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PostPosted: Thu Nov 25, 2010 6:11 pm 

Joined: Thu Apr 09, 2009 3:12 pm
Posts: 16
So am I correct in thinking that with the ps3 cam in monochrome mode I can capture using 4 cameras on a single dual core laptop with 2 usb buses at 60 fps? Is 60fps the max frame rate of Ipistudio or is it video dependent? (incoming video rate dictates capture rate)

thanks in advance!

Alex.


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PostPosted: Fri Nov 26, 2010 3:59 am 

Joined: Mon Aug 03, 2009 1:34 pm
Posts: 2406
Location: Los Angeles
evp_uk wrote:
So am I correct in thinking that with the ps3 cam in monochrome mode I can capture using 4 cameras on a single dual core laptop with 2 usb buses at 60 fps? Is 60fps the max frame rate of Ipistudio or is it video dependent? (incoming video rate dictates capture rate)

thanks in advance!

Alex.

You can't capture monochrome PS3 in iPi Studio, and you wouldn't want to because DMC needs the color data for separating the background from the performer and also for tracking the performer's body parts.

With the dual core laptop you may be able to capture 640 x 480 at 30 fps, which is fine if your motions are not too quick. You need 60 fps to reduce motion blur and to get this frame rate you will need a quad core system and probably a very fast drive. Also, you need to be sure your laptop actually gives you two controllers for the cameras. If indeed you have two available USB controllers, you can use two cameras with each controller for a total of four. At this point, however, your bottleneck will probably be your capture drive. (This is where I gave up using a laptop for motion capture.)

FYI, I'm now using a quad core system with an internal SATA3 drive dedicated to video capture, and it easily captures 4 synchronized streams of 640 x 480 at 60 fps with no dropped frames. The best I could do with my old dual core laptop was 320 x 240 at 30fps with no dropped frames; I was still able to get good results with this, but it wasn't as precise as what I'm getting now with the quad core system.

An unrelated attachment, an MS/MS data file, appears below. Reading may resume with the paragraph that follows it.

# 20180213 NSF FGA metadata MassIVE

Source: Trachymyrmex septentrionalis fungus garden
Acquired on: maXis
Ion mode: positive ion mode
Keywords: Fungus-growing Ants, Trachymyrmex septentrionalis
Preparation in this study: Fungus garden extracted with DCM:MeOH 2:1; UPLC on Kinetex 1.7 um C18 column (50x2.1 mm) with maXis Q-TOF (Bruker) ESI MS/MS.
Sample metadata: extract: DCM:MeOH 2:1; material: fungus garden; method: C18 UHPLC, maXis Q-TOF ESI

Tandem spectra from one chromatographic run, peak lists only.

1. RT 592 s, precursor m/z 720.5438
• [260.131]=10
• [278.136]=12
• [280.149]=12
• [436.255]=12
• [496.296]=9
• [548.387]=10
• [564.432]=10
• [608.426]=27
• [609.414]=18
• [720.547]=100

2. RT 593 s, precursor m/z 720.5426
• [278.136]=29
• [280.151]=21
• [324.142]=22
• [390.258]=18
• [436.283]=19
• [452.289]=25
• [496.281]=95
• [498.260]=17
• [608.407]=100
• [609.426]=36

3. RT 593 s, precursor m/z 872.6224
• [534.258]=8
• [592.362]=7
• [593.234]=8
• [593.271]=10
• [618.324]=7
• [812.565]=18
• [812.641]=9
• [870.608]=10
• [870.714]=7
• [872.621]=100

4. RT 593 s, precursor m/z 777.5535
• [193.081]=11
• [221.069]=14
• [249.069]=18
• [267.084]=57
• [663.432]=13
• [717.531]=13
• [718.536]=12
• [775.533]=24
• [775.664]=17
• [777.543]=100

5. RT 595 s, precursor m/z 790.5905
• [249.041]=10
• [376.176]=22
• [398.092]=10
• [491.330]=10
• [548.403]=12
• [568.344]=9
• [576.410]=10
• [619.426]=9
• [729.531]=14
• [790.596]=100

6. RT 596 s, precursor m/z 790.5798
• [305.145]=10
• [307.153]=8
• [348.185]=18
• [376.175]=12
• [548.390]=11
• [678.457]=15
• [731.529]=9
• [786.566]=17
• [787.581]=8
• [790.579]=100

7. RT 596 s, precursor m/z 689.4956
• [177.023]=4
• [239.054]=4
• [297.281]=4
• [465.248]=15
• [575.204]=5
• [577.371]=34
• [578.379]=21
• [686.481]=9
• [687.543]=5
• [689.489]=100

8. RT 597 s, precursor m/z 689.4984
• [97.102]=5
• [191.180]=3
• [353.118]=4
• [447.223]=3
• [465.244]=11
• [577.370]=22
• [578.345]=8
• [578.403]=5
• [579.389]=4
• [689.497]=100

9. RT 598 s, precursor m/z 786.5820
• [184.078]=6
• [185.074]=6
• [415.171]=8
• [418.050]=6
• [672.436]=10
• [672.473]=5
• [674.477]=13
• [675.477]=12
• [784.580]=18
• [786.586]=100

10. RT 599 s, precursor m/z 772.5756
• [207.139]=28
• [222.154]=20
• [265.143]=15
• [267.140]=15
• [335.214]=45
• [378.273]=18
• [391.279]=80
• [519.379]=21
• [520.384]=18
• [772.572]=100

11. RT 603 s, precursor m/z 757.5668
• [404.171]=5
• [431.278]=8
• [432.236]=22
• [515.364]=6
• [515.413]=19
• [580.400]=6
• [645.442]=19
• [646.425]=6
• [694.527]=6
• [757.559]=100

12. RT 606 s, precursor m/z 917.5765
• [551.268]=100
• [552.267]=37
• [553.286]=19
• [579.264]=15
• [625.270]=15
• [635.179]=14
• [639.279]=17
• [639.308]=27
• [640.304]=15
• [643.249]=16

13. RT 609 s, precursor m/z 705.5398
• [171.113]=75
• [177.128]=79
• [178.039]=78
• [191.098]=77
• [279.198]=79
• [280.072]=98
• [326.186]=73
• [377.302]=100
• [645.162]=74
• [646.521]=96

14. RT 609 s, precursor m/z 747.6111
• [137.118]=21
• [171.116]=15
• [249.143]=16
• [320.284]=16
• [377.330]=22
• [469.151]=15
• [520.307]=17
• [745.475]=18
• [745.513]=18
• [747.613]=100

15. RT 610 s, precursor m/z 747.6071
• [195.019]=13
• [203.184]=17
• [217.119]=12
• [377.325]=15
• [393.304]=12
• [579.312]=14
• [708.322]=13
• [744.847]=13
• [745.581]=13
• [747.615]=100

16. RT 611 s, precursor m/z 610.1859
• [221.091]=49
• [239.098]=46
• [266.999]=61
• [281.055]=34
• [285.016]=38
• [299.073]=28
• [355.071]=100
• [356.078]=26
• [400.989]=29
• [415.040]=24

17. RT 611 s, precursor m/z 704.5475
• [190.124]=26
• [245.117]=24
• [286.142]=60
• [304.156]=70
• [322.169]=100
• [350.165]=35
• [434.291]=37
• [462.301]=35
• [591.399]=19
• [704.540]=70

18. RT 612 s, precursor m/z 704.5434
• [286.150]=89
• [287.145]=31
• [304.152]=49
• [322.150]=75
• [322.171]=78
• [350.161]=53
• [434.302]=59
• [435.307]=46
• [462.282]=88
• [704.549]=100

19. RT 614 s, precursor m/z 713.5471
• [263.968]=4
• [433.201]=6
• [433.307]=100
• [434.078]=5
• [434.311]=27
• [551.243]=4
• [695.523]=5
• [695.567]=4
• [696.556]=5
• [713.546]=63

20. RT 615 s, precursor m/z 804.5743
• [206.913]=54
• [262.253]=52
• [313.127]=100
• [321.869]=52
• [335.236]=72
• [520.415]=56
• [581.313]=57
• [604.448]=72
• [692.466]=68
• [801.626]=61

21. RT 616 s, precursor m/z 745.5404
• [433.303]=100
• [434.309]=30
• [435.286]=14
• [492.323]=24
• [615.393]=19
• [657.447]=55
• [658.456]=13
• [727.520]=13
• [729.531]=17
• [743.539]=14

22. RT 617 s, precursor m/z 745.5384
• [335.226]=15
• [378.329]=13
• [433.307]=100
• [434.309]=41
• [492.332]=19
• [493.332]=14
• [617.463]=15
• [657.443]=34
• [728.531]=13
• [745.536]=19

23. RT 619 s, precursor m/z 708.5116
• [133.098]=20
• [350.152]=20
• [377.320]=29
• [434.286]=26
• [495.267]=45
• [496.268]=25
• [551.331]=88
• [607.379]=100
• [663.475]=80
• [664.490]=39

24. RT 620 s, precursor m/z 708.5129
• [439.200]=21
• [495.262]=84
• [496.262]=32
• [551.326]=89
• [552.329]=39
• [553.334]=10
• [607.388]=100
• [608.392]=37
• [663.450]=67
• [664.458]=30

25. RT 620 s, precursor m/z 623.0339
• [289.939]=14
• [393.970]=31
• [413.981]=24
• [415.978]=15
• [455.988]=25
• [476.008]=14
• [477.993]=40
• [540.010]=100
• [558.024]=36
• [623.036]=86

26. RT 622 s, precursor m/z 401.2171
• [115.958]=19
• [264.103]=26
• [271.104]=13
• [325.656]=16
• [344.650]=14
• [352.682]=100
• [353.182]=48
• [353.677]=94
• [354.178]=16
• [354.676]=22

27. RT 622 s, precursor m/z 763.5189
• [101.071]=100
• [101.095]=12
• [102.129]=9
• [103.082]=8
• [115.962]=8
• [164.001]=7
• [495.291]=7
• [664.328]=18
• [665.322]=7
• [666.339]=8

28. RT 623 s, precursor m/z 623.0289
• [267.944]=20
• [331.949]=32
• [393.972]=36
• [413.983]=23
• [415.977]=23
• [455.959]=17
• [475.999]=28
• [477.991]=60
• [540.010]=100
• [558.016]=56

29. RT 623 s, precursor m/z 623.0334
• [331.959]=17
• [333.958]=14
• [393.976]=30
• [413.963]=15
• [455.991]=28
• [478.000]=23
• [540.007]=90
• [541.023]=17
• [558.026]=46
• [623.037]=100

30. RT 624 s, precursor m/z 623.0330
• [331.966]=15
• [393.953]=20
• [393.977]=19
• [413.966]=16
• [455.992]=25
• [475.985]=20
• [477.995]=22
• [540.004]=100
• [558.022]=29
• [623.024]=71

It's a hassle to lug this bigger computer and keyboard from the studio to the shoot location and back again for tracking, but the improved calibration and motion capture quality I'm seeing now is definitely worth it. FYI, I still bring the laptop to the location; it's handy for video and music playback during capture to help keep multiple character performances synchronized.

G.

Edit: Yes, 60fps is the current max rate. So far it seems to be fast enough for the motions I'm doing. In a recent shoot, we had some some fairly fast arm movements (simulated guitar playing,) and I was a little surprised that DMC was able to track this. Unfortunately, DMC's Jitter Removal completely removes this subtle but significant motion, so I had to stop using Jitter Removal. Same was true for the harmonica and cowbell performances, which both featured small but important hand movements.

However, not using Jitter Removal has its own issues since Jitter Removal actually does a lot to help stabilize the feet. To solve this problem, I had to come up with a different solution for the feet using my 3D app, but I understand that the iPi team is looking into this problem.